Welcome to CustomScoop’s PR Pod Jots, our weekly roundup of the best of the PR and marketing podosphere. After a vacation last Friday, we are back and ready to go with a fresh batch of all your latest podcasts. First up this week is CC Chapman’s Managing the Gray, as CC becomes the latest blogger to fall under the spell of Comcast’s latest customer service development–responding to complaints via Twitter.
Managing the Gray – Managing Comcast Customer Service
Comcast has been getting plenty of positive feedback (including from yours truly) for its decision to engage fully on social networking site Twitter. Using (probably) Tweetscan or a similar service to check for Tweets mentioning its name, and then responding when appropriate (ie, service complaints) they are generating plenty of good will among bloggers–and we all know by now just how influential bloggers can be.
CC Chapman experienced a dose of this Twitter magic himself, and devotes his latest episode to the subject. After Tweeting a complaint about his HDTV, he received a response within minutes and a visit from a cable guy the next day. As he said, I must agree, “THAT’s customer service.”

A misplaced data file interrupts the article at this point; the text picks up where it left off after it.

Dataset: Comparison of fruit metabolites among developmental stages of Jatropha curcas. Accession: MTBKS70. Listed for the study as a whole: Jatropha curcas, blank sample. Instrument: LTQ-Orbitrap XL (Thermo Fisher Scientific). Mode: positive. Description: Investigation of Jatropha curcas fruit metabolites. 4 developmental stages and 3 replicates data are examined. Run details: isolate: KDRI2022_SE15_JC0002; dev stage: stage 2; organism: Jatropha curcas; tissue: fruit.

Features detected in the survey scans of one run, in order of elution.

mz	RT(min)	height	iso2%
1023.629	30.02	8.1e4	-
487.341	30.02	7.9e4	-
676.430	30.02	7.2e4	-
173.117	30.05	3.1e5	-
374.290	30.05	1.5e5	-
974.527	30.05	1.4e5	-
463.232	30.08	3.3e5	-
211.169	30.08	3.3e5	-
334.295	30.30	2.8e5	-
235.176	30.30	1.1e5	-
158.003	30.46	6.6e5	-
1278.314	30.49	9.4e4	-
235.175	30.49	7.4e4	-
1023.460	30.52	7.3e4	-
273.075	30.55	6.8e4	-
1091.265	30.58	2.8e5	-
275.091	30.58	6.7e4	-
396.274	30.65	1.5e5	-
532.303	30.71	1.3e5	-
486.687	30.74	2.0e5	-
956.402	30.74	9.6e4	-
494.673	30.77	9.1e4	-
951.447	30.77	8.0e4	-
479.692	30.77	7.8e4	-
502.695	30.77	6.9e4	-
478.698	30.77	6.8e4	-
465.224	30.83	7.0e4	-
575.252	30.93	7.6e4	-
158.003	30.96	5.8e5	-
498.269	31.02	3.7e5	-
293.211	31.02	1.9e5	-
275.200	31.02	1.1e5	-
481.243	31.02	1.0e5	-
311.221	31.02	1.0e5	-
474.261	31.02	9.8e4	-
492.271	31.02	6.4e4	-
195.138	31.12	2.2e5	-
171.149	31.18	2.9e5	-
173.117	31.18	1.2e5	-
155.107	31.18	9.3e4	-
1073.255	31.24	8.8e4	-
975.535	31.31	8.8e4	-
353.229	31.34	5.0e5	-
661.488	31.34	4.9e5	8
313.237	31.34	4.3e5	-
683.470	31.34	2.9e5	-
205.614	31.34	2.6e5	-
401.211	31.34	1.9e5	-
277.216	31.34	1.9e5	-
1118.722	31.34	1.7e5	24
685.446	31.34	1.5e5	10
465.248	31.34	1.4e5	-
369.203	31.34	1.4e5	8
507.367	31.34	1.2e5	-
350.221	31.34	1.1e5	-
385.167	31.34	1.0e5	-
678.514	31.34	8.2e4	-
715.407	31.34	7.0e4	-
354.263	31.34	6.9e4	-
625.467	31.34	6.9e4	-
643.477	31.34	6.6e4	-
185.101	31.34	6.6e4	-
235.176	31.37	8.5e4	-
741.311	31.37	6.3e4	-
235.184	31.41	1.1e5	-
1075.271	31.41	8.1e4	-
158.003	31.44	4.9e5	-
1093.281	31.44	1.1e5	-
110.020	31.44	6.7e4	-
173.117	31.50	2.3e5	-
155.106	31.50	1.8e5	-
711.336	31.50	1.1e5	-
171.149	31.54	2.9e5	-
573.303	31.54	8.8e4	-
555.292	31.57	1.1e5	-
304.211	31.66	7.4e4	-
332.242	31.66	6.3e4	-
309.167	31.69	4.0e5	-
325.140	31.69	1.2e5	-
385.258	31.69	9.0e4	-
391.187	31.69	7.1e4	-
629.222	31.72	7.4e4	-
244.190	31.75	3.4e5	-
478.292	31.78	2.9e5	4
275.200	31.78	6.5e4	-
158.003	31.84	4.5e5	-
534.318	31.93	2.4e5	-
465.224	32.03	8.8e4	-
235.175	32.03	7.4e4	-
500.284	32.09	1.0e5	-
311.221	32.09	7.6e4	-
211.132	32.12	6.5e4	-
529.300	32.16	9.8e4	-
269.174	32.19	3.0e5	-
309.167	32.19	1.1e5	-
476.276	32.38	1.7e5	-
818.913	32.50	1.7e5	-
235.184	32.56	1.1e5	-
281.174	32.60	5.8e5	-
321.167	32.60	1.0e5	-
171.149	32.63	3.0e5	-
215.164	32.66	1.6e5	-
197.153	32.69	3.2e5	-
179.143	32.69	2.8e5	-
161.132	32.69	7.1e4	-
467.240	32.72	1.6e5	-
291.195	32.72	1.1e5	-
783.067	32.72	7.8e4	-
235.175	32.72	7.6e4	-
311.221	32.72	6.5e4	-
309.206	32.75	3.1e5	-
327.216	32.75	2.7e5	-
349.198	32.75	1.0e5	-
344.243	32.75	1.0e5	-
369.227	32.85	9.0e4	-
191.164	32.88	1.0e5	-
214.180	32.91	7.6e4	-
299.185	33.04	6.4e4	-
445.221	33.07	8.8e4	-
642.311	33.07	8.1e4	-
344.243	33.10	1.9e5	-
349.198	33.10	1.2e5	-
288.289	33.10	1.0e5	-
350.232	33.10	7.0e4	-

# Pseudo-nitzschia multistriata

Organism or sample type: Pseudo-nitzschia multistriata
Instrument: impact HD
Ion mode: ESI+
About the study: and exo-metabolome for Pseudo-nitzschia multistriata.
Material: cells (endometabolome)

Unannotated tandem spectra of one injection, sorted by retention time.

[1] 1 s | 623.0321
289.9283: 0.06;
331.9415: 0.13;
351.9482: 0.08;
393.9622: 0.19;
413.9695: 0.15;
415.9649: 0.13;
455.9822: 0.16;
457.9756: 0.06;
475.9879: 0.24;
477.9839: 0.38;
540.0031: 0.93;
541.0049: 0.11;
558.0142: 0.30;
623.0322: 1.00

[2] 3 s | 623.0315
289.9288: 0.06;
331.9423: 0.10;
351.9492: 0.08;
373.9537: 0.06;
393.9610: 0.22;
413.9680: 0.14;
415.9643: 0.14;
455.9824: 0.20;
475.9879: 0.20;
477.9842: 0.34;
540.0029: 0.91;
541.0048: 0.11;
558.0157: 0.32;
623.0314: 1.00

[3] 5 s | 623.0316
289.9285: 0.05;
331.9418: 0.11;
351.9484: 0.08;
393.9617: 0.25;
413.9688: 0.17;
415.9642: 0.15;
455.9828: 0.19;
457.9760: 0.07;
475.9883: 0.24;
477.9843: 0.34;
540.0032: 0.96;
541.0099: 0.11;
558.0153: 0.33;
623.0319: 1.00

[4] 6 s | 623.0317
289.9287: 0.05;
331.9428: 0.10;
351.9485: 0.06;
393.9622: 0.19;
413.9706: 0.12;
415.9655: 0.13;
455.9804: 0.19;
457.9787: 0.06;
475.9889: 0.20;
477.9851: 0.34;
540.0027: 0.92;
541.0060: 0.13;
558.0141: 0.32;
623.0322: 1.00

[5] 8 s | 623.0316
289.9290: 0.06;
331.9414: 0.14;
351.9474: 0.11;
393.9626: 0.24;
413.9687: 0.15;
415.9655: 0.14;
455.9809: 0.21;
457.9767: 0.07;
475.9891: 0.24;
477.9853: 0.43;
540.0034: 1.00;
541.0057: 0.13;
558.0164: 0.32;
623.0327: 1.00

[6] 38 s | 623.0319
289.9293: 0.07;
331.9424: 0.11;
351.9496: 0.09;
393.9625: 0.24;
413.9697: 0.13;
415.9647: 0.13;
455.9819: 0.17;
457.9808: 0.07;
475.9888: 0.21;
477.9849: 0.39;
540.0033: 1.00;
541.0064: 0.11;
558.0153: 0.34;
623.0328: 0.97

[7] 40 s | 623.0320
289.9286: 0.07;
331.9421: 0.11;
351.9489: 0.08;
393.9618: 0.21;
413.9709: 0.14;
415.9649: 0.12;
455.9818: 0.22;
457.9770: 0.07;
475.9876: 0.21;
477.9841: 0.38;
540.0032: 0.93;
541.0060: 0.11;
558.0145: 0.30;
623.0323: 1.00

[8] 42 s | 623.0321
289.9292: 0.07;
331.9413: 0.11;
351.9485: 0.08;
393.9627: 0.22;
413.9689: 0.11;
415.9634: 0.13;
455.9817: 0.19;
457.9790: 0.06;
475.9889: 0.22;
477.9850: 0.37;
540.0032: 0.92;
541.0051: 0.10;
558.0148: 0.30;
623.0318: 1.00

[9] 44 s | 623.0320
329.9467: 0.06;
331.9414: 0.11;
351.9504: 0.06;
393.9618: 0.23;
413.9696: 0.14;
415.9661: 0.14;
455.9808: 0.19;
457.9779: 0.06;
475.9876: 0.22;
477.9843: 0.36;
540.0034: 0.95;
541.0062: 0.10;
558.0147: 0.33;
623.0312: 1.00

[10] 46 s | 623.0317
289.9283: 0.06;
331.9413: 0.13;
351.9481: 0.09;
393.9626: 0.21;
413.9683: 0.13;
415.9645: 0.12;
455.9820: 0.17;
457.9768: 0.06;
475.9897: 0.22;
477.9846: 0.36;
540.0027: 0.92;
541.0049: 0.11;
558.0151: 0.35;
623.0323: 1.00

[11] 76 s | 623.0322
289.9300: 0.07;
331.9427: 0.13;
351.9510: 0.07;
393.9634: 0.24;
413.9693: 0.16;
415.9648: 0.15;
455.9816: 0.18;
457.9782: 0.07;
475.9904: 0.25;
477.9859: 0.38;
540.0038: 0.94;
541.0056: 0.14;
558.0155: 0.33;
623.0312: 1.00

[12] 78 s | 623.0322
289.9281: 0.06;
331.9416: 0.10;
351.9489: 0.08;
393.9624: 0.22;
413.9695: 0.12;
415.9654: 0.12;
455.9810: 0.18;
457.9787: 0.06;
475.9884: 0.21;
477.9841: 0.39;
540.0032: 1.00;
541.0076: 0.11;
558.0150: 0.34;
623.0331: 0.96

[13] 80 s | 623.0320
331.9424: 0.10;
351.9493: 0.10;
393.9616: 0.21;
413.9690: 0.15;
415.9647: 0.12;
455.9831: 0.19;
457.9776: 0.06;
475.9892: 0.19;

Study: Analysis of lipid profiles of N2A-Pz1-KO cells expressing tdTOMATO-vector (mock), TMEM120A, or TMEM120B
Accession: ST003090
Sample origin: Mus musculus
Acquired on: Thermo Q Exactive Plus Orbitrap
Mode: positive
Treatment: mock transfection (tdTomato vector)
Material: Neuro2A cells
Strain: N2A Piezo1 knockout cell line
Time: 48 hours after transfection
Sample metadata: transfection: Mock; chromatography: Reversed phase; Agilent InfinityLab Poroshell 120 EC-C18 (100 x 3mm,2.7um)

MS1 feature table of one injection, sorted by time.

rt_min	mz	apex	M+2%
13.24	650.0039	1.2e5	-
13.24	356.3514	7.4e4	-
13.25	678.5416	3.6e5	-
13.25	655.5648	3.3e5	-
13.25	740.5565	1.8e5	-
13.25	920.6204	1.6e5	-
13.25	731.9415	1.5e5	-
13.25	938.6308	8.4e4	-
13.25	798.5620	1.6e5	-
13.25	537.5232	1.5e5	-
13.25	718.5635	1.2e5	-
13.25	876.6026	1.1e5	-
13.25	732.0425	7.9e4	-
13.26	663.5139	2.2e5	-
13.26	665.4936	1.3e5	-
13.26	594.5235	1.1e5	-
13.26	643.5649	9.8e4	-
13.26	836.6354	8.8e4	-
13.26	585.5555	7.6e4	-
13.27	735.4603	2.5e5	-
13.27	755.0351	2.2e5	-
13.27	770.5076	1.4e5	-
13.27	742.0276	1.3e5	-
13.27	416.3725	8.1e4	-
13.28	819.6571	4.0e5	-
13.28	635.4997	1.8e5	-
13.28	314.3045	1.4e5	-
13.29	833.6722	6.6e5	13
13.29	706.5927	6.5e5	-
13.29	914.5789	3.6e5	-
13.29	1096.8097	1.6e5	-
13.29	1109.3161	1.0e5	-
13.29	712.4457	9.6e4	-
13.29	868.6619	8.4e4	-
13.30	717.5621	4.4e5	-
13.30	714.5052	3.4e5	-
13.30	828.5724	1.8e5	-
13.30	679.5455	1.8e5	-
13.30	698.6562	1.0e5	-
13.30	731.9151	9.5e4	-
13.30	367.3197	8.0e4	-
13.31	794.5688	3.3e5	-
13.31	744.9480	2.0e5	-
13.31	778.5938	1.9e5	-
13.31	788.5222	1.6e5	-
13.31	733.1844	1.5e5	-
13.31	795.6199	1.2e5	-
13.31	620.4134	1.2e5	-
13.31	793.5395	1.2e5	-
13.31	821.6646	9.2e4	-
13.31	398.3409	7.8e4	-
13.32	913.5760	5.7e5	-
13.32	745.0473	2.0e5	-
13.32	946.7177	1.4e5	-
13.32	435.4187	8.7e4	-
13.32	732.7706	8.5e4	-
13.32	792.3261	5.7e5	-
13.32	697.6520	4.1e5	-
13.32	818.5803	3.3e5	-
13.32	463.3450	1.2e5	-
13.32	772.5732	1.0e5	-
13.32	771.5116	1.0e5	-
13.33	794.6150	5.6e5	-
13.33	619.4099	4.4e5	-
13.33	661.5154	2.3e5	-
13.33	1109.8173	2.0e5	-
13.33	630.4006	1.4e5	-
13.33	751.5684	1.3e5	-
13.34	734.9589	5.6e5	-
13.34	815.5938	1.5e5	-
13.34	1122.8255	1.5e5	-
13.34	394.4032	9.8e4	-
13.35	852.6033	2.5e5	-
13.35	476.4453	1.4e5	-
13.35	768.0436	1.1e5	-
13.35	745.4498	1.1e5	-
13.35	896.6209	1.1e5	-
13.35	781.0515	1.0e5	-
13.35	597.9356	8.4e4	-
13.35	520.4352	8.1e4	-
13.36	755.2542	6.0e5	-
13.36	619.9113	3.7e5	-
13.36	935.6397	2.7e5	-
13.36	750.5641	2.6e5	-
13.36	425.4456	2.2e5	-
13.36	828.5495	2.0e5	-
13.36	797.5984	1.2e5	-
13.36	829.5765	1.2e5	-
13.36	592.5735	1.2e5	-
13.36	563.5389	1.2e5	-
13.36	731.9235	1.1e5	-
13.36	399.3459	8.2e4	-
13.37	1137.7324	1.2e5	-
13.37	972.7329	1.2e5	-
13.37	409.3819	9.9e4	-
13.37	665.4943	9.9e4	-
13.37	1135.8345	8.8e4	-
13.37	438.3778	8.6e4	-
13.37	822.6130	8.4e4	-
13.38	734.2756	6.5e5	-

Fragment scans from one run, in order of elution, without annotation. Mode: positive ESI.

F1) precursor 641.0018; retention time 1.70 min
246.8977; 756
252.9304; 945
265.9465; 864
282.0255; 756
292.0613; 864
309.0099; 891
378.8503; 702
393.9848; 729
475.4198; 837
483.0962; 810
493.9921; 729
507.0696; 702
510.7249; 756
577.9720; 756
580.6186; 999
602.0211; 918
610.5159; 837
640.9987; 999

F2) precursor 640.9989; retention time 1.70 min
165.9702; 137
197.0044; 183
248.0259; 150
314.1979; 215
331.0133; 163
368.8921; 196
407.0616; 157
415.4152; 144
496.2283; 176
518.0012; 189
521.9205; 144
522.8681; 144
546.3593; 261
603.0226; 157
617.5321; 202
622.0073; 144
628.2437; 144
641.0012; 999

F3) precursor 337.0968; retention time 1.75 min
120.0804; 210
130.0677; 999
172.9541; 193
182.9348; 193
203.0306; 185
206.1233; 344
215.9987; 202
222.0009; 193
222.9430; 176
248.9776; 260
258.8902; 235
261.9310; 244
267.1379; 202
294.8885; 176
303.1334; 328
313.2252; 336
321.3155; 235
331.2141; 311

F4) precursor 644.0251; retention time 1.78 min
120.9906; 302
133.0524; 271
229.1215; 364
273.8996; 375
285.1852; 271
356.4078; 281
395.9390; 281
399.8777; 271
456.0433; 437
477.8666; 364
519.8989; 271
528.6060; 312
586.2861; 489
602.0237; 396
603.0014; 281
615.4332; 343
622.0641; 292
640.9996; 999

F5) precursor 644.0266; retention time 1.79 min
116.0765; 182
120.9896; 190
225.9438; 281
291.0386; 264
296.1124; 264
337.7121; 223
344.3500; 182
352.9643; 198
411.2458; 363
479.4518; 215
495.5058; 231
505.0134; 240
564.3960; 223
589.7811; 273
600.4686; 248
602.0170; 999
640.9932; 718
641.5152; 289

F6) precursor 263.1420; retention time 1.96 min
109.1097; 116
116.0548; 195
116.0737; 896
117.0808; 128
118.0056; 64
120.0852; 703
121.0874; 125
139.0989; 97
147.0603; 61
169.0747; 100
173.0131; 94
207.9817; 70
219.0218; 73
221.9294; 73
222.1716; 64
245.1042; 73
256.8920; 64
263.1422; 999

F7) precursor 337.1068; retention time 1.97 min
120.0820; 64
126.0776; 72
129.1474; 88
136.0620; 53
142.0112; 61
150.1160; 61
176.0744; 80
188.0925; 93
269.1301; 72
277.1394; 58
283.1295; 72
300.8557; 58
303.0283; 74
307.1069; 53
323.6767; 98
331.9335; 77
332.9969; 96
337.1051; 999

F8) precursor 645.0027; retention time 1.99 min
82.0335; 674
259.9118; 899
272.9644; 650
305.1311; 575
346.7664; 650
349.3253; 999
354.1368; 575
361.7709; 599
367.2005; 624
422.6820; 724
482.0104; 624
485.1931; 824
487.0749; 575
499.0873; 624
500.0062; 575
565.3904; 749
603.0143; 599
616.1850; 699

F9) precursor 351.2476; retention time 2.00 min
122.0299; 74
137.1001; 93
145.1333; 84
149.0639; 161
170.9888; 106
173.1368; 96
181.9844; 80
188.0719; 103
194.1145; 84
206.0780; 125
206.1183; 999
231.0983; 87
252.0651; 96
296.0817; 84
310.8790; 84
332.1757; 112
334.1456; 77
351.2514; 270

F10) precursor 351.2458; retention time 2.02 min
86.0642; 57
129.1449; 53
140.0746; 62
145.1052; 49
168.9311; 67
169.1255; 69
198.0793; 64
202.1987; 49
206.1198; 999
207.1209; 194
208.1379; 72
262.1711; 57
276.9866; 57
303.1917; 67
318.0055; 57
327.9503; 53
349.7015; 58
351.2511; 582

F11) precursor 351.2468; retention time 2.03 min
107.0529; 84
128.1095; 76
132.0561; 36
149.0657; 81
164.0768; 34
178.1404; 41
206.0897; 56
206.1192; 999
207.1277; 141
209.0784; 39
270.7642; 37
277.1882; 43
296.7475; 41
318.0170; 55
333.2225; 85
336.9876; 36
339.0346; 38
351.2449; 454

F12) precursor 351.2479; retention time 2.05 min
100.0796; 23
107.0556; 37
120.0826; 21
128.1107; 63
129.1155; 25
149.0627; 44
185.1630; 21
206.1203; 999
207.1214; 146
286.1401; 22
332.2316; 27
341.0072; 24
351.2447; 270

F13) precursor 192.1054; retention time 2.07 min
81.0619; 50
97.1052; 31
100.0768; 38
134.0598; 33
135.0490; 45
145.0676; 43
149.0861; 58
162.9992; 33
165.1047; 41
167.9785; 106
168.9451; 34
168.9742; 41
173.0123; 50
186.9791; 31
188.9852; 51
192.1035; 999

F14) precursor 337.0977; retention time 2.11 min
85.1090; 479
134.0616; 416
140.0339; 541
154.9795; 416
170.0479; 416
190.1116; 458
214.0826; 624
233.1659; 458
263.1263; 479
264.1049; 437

Around the PR Podcast Horn (in random order):
Inside PR: David Jones, Julie Rusciolelli and Martin Waxman get together for Inside PR this week to discuss the relationship between public relations firms and the C-Suite. A good relationship with the top execs at a company can ensure better, according to the panel, reputation management, ethics, and organization.
Media Driving: Jay Moonah is just as thrilled as CC Chapman with the response he received from Comcast via Twitter, but he puts an interesting spin on it. Does the fact that companies are engaging this way on new media mean that those who aren’t engaged are losing out on the service they also richly deserve?
Marketing Over Coffee:Special
props go out to John and Chris this week for (more or less) touting Custom
Scoop in their discussion about how to monitor your company’s brand on the